United Nations Special Rapporteur on the Rights of Indigenous Peoples at the University of Arizona
The University of Arizona Law’s Indigenous Peoples Law and Policy (IPLP) Program is honored to be hosting the mandate of United Nations (UN) Special Rapporteur on the rights of Indigenous Peoples, José Francisco Calí Tzay, for his three-year UN General Assembly appointed term. This is the second time IPLP has been asked to host the UN Special Rapporteur's mandate, having supported former University of Arizona Law Regents Professor James Anaya, who served as Special Rapporteur from 2008-2014.
Special Rapporteur on the rights of Indigenous Peoples & Lecturer in Law and Associate Director, IPLP Human Rights Clinical Programs
About the mandate
Under the basic principles of universality, equality and non-discrimination, indigenous peoples are entitled to the full range of rights established under international law. Their equal worth and dignity must be assured both through individual rights and collective rights. . Indigenous peoples possess collective rights which are indispensable for their existence, well-being and integral development as peoples.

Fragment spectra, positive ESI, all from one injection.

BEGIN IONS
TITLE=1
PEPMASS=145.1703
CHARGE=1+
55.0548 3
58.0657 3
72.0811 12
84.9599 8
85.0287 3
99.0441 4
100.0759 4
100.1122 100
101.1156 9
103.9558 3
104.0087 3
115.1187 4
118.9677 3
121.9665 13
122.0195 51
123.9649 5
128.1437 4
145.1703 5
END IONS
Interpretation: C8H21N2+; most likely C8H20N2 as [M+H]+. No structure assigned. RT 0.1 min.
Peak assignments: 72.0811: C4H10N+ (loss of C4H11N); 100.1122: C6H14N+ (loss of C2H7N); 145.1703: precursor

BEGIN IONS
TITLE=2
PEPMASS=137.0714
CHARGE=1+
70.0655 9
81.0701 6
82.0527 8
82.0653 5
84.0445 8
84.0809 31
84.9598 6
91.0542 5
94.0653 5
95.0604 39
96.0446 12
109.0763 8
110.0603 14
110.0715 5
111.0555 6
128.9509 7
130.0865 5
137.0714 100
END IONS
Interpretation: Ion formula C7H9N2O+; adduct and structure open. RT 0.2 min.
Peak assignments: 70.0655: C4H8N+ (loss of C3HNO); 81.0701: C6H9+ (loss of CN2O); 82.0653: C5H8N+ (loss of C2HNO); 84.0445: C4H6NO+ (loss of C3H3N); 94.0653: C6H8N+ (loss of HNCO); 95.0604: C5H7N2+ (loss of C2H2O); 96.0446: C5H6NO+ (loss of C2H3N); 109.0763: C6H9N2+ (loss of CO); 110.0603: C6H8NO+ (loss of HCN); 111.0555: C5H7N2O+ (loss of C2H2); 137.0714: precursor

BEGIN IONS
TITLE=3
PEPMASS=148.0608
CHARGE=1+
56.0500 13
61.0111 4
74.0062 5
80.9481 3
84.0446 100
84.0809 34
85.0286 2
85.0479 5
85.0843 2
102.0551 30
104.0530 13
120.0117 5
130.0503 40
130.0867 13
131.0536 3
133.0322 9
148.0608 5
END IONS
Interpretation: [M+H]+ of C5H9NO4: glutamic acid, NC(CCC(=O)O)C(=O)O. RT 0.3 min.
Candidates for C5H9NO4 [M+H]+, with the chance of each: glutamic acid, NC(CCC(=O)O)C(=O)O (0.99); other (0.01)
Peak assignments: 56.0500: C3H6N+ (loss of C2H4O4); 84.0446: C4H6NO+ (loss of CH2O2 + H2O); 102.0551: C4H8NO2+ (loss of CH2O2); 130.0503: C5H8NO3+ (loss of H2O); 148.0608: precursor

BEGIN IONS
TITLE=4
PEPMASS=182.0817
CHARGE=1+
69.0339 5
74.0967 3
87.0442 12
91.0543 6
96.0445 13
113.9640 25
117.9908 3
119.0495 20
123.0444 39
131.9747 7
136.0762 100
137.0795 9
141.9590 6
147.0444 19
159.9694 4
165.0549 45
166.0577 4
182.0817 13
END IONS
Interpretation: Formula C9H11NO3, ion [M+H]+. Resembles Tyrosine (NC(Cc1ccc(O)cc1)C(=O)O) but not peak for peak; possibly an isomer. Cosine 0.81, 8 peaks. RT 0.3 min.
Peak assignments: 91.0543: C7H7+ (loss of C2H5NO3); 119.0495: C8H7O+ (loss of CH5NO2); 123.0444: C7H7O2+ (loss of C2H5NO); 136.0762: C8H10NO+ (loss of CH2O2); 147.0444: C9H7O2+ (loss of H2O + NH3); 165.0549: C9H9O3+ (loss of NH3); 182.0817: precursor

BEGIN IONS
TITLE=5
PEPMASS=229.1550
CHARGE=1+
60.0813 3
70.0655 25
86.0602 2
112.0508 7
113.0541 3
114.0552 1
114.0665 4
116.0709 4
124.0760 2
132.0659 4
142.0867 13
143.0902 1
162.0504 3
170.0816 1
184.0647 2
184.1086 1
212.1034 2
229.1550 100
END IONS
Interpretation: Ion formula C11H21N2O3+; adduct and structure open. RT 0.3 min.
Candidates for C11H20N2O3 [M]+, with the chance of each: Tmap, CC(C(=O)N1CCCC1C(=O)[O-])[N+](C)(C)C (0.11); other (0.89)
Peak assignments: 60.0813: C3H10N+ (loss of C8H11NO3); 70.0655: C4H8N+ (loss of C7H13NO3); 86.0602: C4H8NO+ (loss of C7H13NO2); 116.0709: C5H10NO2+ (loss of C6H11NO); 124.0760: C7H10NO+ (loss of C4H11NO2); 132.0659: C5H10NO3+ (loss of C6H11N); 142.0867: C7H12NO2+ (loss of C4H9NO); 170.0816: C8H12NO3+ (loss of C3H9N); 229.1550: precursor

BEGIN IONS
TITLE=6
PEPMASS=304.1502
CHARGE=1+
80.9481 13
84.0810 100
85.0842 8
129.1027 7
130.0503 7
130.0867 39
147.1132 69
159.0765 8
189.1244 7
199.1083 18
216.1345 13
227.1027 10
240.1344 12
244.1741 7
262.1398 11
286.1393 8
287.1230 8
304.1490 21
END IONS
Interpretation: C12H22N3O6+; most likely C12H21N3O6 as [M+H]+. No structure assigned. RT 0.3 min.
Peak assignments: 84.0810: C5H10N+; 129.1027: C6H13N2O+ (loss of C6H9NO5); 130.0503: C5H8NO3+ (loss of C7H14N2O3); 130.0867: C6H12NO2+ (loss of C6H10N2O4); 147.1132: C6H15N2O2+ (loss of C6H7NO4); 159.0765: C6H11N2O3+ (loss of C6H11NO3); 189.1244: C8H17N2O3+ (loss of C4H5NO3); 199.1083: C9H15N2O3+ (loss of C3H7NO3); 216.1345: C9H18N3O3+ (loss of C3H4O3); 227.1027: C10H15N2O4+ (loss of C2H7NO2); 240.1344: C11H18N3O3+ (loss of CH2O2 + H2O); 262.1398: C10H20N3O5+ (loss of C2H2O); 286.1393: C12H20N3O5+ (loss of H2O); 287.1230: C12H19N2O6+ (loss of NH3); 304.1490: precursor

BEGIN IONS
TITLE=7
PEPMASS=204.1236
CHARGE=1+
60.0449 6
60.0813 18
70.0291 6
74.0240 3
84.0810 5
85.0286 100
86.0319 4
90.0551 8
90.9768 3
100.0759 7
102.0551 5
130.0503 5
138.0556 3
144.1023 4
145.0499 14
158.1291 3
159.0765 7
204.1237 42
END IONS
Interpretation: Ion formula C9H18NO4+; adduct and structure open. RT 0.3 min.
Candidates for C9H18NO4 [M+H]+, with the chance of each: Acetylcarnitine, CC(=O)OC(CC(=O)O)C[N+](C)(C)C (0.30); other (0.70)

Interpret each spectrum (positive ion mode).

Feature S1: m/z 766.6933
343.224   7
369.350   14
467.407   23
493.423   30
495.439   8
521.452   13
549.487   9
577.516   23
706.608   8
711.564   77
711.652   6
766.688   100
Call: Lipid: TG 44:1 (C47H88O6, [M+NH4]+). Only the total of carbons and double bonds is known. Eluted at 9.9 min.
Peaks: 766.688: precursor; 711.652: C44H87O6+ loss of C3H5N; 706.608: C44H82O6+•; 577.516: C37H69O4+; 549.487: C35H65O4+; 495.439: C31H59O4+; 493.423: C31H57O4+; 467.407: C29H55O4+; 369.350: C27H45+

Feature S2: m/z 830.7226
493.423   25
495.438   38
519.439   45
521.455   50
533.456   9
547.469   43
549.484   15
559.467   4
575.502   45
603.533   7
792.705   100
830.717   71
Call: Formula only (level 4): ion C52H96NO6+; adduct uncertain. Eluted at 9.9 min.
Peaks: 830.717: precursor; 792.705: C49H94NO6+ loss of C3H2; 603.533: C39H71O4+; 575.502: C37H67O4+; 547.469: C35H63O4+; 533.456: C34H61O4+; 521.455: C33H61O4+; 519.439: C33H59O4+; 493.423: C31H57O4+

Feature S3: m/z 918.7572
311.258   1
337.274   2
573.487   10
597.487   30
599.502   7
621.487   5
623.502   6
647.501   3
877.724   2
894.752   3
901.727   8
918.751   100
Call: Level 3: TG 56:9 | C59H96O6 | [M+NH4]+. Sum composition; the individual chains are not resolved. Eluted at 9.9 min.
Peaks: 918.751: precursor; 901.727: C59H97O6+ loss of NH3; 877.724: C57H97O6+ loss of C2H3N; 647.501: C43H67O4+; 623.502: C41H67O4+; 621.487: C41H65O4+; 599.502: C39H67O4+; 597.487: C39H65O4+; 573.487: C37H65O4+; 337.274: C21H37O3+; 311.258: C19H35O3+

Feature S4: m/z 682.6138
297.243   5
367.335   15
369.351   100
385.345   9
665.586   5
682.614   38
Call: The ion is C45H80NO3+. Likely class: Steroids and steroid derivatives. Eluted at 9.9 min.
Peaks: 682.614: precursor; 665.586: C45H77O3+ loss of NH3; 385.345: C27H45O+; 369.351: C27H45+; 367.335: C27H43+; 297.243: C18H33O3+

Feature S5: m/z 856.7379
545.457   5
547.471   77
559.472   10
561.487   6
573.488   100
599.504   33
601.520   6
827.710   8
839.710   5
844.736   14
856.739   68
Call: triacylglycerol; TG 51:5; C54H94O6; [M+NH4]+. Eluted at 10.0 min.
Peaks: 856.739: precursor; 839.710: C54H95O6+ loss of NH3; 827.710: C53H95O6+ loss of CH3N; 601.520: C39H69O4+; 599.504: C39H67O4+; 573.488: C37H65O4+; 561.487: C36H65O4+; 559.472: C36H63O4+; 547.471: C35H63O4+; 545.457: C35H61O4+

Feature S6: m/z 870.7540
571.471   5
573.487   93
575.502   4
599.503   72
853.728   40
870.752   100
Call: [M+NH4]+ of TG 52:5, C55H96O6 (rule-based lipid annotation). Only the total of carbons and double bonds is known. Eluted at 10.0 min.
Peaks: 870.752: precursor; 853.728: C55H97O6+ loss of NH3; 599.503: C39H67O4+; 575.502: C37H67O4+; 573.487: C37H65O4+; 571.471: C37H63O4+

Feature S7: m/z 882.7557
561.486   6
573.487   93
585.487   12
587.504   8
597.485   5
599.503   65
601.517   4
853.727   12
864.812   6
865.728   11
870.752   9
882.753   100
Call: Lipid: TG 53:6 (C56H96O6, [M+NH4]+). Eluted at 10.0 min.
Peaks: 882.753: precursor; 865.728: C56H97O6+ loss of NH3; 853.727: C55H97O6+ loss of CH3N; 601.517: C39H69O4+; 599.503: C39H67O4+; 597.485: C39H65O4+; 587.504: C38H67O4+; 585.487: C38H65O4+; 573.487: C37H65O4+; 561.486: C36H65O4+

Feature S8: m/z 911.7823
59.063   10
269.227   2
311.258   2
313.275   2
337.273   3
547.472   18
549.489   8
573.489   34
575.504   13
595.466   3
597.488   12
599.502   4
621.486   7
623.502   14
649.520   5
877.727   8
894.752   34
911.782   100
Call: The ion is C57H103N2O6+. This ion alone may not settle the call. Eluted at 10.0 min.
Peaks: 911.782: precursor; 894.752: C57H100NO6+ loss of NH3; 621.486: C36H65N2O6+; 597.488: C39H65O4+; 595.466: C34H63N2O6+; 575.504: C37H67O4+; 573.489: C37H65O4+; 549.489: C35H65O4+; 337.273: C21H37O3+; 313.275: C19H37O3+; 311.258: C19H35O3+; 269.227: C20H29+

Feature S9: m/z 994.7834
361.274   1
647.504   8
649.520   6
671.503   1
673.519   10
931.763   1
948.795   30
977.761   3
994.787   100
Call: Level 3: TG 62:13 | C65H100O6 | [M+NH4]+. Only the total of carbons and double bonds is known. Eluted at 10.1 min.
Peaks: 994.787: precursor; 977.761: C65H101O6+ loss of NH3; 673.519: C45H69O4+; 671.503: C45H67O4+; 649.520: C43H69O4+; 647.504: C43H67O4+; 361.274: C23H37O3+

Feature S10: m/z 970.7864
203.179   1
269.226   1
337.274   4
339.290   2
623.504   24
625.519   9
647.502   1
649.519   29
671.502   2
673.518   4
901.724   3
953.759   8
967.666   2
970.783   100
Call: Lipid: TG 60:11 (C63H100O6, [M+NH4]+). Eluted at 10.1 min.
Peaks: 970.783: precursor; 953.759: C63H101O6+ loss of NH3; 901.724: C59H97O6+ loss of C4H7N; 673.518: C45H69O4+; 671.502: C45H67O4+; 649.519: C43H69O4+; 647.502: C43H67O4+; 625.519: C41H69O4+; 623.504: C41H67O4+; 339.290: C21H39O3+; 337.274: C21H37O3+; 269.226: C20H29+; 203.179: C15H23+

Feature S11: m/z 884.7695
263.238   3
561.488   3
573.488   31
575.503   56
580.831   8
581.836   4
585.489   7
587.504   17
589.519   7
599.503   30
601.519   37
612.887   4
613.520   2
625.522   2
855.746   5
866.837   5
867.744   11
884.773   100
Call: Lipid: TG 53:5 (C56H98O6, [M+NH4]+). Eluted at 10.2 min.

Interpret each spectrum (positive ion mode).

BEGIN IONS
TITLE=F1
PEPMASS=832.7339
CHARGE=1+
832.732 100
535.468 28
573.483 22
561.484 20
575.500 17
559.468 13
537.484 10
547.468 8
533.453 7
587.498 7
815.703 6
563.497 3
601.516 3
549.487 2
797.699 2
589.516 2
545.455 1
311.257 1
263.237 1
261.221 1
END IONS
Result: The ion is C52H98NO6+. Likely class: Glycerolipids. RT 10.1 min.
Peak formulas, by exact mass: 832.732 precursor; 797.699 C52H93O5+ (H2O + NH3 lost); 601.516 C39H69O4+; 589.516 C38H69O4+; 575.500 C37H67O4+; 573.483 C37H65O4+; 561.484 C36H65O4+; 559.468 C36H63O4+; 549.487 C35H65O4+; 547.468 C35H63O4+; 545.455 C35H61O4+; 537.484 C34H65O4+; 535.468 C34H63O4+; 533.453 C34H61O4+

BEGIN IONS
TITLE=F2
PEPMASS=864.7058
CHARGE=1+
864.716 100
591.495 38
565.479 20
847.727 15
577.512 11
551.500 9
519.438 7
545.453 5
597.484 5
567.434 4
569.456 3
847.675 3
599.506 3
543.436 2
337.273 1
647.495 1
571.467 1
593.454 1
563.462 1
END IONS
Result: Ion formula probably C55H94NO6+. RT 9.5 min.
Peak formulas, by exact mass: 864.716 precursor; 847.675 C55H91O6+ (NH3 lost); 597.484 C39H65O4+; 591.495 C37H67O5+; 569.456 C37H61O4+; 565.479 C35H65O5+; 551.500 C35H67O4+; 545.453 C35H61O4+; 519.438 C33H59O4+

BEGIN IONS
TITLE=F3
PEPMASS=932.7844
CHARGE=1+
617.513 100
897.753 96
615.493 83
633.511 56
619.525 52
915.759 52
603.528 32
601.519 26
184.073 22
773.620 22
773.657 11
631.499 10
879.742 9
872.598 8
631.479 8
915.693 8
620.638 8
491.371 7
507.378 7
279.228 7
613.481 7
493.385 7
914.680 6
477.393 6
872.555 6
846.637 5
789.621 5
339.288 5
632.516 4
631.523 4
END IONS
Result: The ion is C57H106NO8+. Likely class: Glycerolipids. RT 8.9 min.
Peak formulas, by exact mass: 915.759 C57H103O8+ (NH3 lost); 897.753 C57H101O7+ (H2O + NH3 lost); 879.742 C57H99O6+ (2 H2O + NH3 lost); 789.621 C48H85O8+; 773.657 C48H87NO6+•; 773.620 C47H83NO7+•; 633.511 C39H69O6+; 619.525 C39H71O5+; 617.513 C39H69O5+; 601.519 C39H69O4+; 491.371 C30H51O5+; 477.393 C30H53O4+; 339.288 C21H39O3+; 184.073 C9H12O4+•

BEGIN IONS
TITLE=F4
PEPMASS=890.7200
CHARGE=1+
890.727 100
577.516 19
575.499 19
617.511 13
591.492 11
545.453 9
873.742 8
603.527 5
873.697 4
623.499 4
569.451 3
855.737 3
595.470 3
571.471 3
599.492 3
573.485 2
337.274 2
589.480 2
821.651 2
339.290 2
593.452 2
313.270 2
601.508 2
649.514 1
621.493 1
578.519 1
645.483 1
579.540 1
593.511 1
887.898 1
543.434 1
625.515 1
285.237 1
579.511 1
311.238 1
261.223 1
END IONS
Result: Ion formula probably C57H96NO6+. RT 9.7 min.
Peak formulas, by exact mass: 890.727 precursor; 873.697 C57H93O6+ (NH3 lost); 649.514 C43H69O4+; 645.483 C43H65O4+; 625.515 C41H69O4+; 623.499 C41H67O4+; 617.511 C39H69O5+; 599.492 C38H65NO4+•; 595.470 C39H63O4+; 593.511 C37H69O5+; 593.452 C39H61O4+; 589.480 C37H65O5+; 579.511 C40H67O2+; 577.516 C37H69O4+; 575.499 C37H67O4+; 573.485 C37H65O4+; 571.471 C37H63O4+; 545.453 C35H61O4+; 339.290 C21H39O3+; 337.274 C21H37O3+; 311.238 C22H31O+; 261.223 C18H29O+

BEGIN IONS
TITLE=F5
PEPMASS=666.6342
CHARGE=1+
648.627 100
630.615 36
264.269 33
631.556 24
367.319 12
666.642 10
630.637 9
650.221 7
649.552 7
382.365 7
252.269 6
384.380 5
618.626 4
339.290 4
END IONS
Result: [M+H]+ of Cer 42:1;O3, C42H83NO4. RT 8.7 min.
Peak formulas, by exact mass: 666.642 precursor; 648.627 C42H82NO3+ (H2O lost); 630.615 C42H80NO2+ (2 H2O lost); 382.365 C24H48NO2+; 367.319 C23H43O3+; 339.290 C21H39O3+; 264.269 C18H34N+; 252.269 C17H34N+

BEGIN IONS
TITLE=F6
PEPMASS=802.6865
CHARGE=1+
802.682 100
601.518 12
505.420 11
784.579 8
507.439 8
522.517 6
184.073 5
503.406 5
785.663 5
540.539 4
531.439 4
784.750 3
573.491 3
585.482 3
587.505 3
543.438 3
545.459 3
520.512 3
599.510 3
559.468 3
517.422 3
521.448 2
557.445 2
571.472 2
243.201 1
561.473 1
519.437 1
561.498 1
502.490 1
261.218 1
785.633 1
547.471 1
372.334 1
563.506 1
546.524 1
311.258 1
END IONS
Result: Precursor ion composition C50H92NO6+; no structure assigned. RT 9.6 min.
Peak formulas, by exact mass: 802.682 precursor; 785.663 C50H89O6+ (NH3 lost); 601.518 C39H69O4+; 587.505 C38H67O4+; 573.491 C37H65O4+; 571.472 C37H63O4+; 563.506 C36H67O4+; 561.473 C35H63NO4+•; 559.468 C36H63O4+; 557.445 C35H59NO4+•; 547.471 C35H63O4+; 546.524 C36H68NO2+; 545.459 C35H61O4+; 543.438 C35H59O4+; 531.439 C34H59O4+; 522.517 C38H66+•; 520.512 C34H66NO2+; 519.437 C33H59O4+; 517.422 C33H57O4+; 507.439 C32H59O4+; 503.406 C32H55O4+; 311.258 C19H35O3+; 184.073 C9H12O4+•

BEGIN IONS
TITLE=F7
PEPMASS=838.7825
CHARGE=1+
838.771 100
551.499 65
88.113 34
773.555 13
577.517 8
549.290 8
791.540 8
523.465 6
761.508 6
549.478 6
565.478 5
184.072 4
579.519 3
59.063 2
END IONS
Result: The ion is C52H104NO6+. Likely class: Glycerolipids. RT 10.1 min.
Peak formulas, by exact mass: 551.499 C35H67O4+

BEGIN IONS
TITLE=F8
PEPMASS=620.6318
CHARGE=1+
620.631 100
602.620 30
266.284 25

Human Rights Council resolution 42/20 requests the Special Rapporteur to “participate in relevant international dialogues and policy forums on the consequences that climate change has on indigenous peoples” and to “undertake thematic research and to develop cooperation dialogue with States, intergovernmental organisations, civil society and other stakeholders on effective and sustainable practices”.
Calí Tzay’s role as UN Special Rapporteur is the highest-ranking independent expert appointed by the Human Rights Council with primary responsibility for the promotion and protection of the human rights of Indigenous peoples. Calí Tzay's responsibilities for the three-year post include reporting to the U.N. about global human rights standards for Indigenous peoples, advising the UN and States about best practices to promote these standards, developing studies and reports related to protecting Indigenous people's human rights, and responding to specific allegations involving the violation of Indigenous peoples' human rights.